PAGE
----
5 Things More Important to Internet Buyers than WHAT You’re Selling II by: Dr. Lynella Grant
Web commerce is all about courtship, not salesmanship. In life, a suitor can’t go from first date to the engagement ring in one afternoon. Courtship is an intricate dance, where each party contributes to the relationship at a measured tempo. Trust grows through gradual exchanges and reassurances.
Yet, the typical sales-oriented Web site urges the visitor to jump to commitment right away. Pushing for them to «BUY NOW!» is not only premature, but a misapplication of the fact that visitors are in a hurry. Developing a relationship can’t be rushed or skipped—not if you intend to lead them to the alter (sale). Buyers want and need to proceed at their own pace.
Each request you make of a visitor «call, read, subscribe or buy» requires a higher level of commitment. So back off the hard sell, and instead weave the steps into a sensuous dance that respects them and invites a lasting relationship. It’s possible, if you follow these five points that buyers care about.
1. How well they’re treated
The mood of the site should be welcoming, geared to assist the customer finding what they’re looking for. Trust grows as you minimize their sense of risk. And make no mistake, the buyer’s risks are greater online. Recognize them and reduce them as much as possible. They’ve been conned, burned, or faced non-delivery of purchases—not to mention abuse of their credit cards or privacy information.
The Internet works because people feel anonymous. People are understandably leery about revealing personal information. So every aspect of the site needs to say, «you’re safe here» along with, «look at all the interesting things we have to show you. » One fast move and that skittish deer will bolt.
Web commerce has several inherent disadvantages—shipping charges, delays until products arrive, lack of hands-on assessment, etc. When buyers encounter other disadvantages as well, whether it’s unacceptable policies, or added costs, they treat them as a deal breaker—even if it’s just a little bit more.
2. How efficiently the buying process went
Assuming your site sells a tangible product, the buyer has to be able to assess its looks, materials, uses, and value without being able to touch it. This can be accomplished much better with some products than others by use of photographs and descriptive copy. But a buyer still takes a chance as to color, size, quality, and suitability. Sales sites need to know their customers’ concerns so well that they anticipate what they need to know.
Design the site for ease of scanning and logical organization that presents information so it will guide and inform.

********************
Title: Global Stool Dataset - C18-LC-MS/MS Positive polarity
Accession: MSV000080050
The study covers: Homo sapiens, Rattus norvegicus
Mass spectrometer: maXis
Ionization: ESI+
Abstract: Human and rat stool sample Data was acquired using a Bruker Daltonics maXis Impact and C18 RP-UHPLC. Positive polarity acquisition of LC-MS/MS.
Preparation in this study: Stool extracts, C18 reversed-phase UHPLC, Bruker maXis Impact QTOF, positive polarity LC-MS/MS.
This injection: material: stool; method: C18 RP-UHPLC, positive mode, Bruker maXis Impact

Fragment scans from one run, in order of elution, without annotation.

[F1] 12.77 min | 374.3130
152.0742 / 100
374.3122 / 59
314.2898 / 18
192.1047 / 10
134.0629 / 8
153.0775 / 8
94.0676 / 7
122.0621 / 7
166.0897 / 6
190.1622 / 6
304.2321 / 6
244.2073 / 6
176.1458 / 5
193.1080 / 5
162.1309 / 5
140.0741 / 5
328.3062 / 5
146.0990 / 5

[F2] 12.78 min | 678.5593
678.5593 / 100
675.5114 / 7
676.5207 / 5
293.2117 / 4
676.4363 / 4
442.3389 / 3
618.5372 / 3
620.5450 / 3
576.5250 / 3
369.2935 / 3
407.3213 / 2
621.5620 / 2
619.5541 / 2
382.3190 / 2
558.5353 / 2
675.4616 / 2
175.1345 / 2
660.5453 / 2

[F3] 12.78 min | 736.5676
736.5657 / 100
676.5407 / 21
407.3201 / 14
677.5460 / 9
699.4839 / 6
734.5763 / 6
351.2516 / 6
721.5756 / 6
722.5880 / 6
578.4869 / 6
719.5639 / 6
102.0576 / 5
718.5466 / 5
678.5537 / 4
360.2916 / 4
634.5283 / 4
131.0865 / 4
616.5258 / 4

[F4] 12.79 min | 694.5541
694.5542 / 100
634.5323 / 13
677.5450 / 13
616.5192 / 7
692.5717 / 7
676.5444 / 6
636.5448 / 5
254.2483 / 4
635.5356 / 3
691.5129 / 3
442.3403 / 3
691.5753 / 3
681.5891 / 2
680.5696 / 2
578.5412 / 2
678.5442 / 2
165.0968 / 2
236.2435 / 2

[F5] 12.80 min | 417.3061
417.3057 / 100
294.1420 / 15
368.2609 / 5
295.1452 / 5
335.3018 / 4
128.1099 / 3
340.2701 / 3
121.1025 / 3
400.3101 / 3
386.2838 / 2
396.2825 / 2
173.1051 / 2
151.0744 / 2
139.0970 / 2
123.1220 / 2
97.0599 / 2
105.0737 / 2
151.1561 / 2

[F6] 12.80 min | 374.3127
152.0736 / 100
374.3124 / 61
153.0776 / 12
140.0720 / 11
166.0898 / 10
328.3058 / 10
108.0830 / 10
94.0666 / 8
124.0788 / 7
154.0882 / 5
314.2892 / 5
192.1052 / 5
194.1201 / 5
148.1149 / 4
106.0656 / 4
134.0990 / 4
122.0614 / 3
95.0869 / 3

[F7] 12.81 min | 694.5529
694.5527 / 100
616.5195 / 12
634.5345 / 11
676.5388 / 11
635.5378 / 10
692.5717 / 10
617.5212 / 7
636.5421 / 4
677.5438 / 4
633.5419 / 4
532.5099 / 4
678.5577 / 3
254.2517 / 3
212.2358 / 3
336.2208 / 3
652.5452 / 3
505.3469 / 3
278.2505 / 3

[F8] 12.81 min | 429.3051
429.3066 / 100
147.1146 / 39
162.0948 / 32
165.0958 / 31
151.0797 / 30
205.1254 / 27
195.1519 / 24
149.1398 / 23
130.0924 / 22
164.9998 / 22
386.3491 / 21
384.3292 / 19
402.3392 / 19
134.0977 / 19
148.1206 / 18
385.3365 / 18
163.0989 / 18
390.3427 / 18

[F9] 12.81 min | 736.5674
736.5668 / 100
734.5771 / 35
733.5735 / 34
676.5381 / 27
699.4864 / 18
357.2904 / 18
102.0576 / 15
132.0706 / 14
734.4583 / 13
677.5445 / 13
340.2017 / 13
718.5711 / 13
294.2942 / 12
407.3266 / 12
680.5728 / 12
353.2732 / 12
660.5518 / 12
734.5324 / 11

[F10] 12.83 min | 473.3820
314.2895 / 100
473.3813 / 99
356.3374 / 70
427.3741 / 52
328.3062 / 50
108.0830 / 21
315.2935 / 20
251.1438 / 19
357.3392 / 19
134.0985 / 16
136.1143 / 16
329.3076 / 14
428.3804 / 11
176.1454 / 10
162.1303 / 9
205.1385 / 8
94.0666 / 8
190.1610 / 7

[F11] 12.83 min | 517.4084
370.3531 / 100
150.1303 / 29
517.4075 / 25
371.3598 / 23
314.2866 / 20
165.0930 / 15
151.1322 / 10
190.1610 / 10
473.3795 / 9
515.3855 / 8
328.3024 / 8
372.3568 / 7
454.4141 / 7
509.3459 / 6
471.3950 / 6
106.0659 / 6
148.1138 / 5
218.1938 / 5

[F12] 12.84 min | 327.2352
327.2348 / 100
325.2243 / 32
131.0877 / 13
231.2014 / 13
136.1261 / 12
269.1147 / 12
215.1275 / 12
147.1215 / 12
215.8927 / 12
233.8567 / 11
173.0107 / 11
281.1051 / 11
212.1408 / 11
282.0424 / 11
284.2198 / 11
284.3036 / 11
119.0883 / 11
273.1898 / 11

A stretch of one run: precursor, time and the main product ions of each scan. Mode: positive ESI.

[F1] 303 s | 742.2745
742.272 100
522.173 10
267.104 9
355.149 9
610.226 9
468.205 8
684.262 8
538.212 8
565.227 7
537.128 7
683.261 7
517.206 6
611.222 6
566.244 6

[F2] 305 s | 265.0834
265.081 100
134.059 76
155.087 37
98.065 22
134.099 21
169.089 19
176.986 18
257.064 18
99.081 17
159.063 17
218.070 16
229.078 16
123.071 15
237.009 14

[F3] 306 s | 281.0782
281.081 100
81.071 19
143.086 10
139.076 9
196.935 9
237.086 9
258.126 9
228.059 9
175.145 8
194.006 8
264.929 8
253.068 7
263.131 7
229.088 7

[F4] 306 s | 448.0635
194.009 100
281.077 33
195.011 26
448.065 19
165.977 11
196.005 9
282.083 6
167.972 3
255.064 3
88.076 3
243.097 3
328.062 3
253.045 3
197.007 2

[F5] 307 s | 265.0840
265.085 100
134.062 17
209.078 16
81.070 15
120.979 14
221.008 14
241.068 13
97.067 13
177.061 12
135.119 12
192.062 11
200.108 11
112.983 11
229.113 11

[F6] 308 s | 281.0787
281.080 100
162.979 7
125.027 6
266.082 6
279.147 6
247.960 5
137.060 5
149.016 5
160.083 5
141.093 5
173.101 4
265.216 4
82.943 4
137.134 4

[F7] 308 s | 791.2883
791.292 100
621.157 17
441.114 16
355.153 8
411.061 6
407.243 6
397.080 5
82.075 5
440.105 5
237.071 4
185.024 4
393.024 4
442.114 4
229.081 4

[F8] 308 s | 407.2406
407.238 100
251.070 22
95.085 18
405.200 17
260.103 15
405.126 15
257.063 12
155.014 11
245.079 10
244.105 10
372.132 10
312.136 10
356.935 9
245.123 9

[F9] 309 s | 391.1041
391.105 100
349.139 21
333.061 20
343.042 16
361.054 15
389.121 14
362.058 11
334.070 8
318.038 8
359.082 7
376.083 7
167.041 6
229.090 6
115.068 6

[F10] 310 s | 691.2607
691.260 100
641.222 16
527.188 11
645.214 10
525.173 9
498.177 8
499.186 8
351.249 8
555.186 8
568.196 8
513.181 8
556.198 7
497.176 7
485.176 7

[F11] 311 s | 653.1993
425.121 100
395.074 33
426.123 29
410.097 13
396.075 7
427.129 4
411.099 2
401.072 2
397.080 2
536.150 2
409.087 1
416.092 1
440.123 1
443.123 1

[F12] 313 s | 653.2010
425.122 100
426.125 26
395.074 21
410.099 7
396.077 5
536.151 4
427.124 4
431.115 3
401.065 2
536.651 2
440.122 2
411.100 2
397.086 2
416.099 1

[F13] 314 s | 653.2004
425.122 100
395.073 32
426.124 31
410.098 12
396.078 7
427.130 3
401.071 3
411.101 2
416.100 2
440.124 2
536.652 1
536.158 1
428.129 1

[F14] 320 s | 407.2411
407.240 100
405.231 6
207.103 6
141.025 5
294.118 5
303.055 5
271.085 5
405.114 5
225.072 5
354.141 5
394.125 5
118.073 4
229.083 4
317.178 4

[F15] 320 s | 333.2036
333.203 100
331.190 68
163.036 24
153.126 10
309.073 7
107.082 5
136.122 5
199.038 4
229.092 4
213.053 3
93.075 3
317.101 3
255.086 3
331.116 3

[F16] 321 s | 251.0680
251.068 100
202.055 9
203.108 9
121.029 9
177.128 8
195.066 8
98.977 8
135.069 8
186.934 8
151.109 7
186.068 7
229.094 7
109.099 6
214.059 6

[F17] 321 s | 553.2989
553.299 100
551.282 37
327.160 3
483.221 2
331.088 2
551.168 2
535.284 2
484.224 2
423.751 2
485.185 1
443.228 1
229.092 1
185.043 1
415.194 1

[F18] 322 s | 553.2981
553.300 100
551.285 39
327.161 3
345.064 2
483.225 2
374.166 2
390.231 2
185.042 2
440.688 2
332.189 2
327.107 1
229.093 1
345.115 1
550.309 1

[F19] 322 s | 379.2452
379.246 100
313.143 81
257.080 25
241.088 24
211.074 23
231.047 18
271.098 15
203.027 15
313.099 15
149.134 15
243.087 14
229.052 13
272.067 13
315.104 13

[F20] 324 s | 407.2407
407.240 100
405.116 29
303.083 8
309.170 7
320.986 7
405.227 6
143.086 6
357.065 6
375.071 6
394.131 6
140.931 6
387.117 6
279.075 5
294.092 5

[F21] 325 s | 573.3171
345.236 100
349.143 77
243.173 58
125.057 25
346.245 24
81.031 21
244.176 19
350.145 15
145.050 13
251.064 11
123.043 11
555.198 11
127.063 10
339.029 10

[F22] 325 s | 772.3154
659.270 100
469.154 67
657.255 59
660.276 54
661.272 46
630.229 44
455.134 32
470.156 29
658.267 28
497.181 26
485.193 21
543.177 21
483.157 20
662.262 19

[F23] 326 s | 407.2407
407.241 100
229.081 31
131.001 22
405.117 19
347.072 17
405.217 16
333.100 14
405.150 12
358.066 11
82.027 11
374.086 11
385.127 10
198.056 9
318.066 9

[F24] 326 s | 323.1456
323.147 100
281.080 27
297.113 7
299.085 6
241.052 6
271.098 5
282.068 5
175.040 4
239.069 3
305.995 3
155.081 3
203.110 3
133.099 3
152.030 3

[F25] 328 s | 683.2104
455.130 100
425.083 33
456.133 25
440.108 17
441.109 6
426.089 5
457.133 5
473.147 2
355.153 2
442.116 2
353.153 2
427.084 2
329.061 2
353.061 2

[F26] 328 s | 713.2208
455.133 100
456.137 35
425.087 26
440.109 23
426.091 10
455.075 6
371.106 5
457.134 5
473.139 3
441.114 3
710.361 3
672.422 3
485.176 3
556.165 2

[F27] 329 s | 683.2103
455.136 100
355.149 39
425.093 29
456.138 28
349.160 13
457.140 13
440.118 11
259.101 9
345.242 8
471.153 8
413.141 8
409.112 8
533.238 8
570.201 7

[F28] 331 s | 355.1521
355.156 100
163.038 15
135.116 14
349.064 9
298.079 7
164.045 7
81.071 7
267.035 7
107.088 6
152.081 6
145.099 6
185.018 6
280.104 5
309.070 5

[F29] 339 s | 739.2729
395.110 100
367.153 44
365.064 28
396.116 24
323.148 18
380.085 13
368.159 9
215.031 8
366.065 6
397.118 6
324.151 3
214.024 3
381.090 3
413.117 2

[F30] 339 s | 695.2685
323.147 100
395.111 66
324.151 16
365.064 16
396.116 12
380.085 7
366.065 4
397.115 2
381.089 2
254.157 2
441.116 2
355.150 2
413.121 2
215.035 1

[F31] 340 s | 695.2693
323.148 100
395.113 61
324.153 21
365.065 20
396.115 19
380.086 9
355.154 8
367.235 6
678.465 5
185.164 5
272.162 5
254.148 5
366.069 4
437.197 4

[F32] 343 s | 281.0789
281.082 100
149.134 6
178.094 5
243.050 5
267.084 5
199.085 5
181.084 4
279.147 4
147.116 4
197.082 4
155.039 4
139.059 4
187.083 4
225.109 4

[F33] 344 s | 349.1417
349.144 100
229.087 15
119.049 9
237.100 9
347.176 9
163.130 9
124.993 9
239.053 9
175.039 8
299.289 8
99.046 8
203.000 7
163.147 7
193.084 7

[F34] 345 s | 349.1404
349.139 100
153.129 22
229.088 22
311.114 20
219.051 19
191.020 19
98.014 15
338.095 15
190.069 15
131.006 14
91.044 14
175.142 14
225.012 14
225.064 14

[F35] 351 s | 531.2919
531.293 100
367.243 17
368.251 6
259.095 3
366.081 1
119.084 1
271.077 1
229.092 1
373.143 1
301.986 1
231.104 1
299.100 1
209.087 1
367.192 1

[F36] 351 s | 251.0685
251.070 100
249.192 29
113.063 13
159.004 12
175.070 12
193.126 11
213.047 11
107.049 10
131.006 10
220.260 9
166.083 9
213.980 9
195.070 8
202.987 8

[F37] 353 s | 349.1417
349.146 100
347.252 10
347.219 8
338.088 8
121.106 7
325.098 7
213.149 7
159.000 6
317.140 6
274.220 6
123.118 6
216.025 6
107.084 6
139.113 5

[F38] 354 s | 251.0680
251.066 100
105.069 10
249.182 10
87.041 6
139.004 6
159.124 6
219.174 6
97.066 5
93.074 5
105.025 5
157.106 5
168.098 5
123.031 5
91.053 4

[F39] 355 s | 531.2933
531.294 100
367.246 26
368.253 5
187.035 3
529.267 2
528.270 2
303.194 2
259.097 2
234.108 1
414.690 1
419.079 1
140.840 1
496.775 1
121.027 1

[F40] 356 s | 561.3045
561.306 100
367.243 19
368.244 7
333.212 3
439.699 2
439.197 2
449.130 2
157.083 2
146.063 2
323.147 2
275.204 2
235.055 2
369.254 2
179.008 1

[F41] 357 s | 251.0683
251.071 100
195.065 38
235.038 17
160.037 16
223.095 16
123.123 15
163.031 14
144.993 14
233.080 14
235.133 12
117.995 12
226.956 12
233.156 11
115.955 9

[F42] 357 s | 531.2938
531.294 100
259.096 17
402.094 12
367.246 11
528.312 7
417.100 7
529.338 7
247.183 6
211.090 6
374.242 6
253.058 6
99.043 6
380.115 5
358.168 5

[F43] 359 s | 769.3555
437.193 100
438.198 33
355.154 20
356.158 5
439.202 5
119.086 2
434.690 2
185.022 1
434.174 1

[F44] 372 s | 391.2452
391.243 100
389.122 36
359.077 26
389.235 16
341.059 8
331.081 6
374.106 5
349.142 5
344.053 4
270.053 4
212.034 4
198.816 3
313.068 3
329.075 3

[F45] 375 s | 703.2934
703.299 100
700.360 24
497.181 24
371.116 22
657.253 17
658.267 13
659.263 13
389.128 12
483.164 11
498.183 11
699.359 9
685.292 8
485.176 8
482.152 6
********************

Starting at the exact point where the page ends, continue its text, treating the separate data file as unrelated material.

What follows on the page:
3. How much aggravation they had to endure
Here’s where poor navigation or slow download times cost you sales. (Navigation problems are a main reason why site visitors leave. ) They won’t stay at a site where they can’t easily find the answers they want. And if they have to wait too long for pages to load, forget it. Internet users are extremely time sensitive. The high percentage of abandoned shopping carts (as much as a quarter) proves that the payment process can defeat all efforts to motivate the buyer. These are «almost» sales, where sloppiness got in the way.
Getting through some payment procedures confounds even experienced surfers. How many payment options do you provide—anywhere from Paypal to fax your order? Credit cards are convenient, but not always the purchaser’s preferred choice. How intrusive are the questions (yes, we know about fraud avoidance)? When the goal is building trust (in both directions), how many «we don’t trust you» signals does your site send?
4. How many mind games were played on them
The primary products sold on most web sites are hype and high pressure. Unfortunately, that’s not what buyers are looking to buy, and why conversion rates online are so abysmally low. The quality of typical sales copy is aggressive, designed more to trick than inform. It seems like the sales letters were drafted from the same manual.
Aggressive tactics are so widespread that effective, customer-friendly copy can actually stand out. So get rid of the «gotchas. » Customers dread them, and then relax once they don’t find them. Mind games don’t end after the sale’s complete. Be alert for delivery, security, and privacy lapses that could creep up after the sale.
5. How well the business has its act together overall
Behind the computer screen are untold elements—efficient links, quick loading, glitch-free credit card processing, the respect for the visitor’s time, etc. , that reveal the company’s priorities. Unless all the parts work with a consistent goal and degree of care the buyer experiences whiplash. Sour notes (small potatoes signals) are trivial in themselves, but break the momentum toward purchasing. They’re easily eliminated—once you know to look for them. To learn how, read the helpful articles at my site, www. giantpotatoes. com
Give yourself extra points for post-sale follow up. Here’s where Internet sellers can shine because of autoresponders and customer-oriented e-mail. Don’t just use such tools for making the sale. Use them to build relationships and added value after you get their money.
Dance Your Way to Profits
Courtship is necessary to develop a lasting relationship.
The pace of the dance should reflect the give-and-take necessary to build trust. Don’t sell the buyer, court him with a well-paced dance.
This is Part II of a two-part series. Part I can be read at: www. giantpotatoes. com/article201. htm
© 2004, Lynella Grant
Dr. Lynella Grant
About the Author:
Dr. Lynella Grant is an expert on the signals that make up the «body language» of a business. Author of The Business Card Book and Stop Looking Like Small Potatoes Visit www.giantpotatoes.com Off the Page Press (719) 395-9450 mailto:grant(at)giantpotatoes.com